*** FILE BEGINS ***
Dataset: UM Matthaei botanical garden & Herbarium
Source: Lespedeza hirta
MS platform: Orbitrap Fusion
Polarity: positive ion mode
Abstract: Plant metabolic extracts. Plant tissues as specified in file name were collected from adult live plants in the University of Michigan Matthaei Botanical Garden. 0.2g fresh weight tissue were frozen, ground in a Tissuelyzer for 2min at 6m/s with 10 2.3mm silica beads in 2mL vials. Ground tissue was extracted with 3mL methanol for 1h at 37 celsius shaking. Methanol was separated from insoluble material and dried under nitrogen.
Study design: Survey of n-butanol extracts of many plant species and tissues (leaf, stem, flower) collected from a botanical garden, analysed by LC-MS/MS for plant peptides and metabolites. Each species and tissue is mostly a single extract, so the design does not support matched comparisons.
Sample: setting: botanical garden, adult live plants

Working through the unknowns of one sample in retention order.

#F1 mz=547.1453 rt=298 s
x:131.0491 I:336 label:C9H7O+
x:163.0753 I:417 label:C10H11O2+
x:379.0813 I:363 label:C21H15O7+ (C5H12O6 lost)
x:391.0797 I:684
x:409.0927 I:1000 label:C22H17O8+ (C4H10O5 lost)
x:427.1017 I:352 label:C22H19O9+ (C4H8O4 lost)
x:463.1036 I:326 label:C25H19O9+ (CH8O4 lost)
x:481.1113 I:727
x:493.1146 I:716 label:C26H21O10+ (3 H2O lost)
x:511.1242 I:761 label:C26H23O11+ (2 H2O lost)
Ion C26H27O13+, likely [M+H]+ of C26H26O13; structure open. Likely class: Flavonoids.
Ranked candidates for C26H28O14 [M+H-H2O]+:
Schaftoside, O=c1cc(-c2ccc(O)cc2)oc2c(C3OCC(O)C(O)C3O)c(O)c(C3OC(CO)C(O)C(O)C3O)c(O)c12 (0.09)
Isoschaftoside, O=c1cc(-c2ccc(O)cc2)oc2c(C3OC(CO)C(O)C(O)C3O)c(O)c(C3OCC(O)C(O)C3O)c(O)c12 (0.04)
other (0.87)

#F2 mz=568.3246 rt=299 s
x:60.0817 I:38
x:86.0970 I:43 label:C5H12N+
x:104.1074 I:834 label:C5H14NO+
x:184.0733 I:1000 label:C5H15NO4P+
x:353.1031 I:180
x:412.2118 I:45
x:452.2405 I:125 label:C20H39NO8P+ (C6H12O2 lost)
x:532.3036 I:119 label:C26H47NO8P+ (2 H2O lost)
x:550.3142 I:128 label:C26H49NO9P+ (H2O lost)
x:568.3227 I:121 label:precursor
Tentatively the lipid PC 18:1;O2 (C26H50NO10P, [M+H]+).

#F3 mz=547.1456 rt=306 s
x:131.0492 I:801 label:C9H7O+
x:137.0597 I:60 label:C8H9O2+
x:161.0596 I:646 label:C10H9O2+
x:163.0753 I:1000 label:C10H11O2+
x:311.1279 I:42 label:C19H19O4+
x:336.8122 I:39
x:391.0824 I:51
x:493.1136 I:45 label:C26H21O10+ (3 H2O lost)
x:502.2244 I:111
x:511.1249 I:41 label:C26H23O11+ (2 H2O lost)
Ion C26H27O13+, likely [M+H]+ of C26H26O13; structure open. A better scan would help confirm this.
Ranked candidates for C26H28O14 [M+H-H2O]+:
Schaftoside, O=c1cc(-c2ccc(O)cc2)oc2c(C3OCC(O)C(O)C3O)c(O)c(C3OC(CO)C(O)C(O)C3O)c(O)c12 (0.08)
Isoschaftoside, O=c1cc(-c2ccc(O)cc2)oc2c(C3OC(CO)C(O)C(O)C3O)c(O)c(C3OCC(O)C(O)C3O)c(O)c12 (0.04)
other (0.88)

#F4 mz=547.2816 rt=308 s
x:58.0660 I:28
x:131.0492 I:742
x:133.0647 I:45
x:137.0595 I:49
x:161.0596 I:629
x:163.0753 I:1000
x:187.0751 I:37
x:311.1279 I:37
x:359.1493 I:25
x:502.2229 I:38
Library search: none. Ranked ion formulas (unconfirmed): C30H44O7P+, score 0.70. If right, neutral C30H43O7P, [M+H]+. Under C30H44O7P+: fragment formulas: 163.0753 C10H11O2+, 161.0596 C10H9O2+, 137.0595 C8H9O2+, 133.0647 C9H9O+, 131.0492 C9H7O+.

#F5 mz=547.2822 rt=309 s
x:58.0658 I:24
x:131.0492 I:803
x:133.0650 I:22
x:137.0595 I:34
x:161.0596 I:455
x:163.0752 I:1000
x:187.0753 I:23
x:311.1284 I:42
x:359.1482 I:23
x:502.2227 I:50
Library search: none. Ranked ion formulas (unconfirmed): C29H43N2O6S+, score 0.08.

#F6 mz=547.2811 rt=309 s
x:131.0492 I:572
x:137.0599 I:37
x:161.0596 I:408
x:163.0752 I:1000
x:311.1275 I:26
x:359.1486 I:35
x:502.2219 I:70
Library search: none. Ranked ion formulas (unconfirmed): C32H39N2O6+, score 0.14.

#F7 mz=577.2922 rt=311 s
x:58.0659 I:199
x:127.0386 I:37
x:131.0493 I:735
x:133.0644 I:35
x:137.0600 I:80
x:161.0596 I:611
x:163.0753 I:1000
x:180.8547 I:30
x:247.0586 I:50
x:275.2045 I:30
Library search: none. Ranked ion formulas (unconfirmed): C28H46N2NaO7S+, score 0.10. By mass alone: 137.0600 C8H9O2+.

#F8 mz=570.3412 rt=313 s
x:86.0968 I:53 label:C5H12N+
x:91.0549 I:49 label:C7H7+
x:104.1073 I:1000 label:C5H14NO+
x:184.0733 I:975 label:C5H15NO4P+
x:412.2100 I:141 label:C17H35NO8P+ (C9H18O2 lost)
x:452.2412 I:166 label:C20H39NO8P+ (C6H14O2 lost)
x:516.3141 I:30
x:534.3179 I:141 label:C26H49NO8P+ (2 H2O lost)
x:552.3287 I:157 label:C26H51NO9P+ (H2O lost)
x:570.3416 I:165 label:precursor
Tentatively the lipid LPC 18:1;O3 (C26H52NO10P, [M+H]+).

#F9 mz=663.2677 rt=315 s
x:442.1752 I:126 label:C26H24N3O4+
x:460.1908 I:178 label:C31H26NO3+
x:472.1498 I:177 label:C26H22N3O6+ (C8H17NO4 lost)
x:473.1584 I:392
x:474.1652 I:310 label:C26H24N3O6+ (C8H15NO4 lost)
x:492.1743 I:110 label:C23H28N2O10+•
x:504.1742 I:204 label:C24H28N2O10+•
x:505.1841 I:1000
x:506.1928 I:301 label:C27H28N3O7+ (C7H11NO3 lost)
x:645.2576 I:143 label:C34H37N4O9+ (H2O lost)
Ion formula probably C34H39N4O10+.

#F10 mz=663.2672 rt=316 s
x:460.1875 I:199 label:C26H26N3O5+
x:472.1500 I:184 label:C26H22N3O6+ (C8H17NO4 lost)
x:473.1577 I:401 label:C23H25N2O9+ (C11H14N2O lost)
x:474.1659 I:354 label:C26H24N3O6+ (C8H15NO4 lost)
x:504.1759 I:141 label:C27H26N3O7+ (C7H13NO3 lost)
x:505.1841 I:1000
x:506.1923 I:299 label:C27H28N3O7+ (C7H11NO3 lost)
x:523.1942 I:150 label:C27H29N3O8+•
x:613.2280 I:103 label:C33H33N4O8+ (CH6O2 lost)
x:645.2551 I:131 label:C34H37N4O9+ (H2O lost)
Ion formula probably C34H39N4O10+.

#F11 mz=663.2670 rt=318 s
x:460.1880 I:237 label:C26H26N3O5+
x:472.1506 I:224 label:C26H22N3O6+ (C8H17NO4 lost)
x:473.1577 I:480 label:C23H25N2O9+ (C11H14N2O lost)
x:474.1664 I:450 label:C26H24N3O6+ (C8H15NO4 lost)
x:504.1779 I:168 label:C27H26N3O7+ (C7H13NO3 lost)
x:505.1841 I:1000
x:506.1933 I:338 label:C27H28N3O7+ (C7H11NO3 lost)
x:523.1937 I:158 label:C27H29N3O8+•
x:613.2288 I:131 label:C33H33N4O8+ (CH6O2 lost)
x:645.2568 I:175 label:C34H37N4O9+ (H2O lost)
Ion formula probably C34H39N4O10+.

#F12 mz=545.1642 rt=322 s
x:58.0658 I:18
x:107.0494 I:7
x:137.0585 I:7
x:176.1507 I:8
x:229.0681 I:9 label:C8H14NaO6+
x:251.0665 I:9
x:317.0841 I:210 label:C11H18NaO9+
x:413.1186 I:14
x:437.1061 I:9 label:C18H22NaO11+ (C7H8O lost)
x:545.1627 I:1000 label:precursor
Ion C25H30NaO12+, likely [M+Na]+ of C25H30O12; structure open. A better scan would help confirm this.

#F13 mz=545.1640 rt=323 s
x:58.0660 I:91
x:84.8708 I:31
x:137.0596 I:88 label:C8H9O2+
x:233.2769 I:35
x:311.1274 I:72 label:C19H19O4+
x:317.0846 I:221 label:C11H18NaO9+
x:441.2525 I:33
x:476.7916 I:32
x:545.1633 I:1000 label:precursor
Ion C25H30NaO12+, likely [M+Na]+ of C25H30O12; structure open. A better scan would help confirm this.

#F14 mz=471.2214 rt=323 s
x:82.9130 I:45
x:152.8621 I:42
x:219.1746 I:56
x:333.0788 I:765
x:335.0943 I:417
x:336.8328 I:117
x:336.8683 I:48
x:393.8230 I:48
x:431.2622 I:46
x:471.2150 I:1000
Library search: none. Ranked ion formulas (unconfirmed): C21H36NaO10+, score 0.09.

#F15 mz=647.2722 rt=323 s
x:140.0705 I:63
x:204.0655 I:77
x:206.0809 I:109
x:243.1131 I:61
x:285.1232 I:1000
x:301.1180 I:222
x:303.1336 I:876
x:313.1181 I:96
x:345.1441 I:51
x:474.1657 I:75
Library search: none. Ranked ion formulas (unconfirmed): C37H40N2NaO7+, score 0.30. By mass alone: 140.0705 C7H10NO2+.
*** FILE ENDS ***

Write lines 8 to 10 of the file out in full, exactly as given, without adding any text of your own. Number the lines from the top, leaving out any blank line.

Working through the unknowns of one sample in retention order.

#F1 mz=547.1453 rt=298 s
x:131.0491 I:336 label:C9H7O+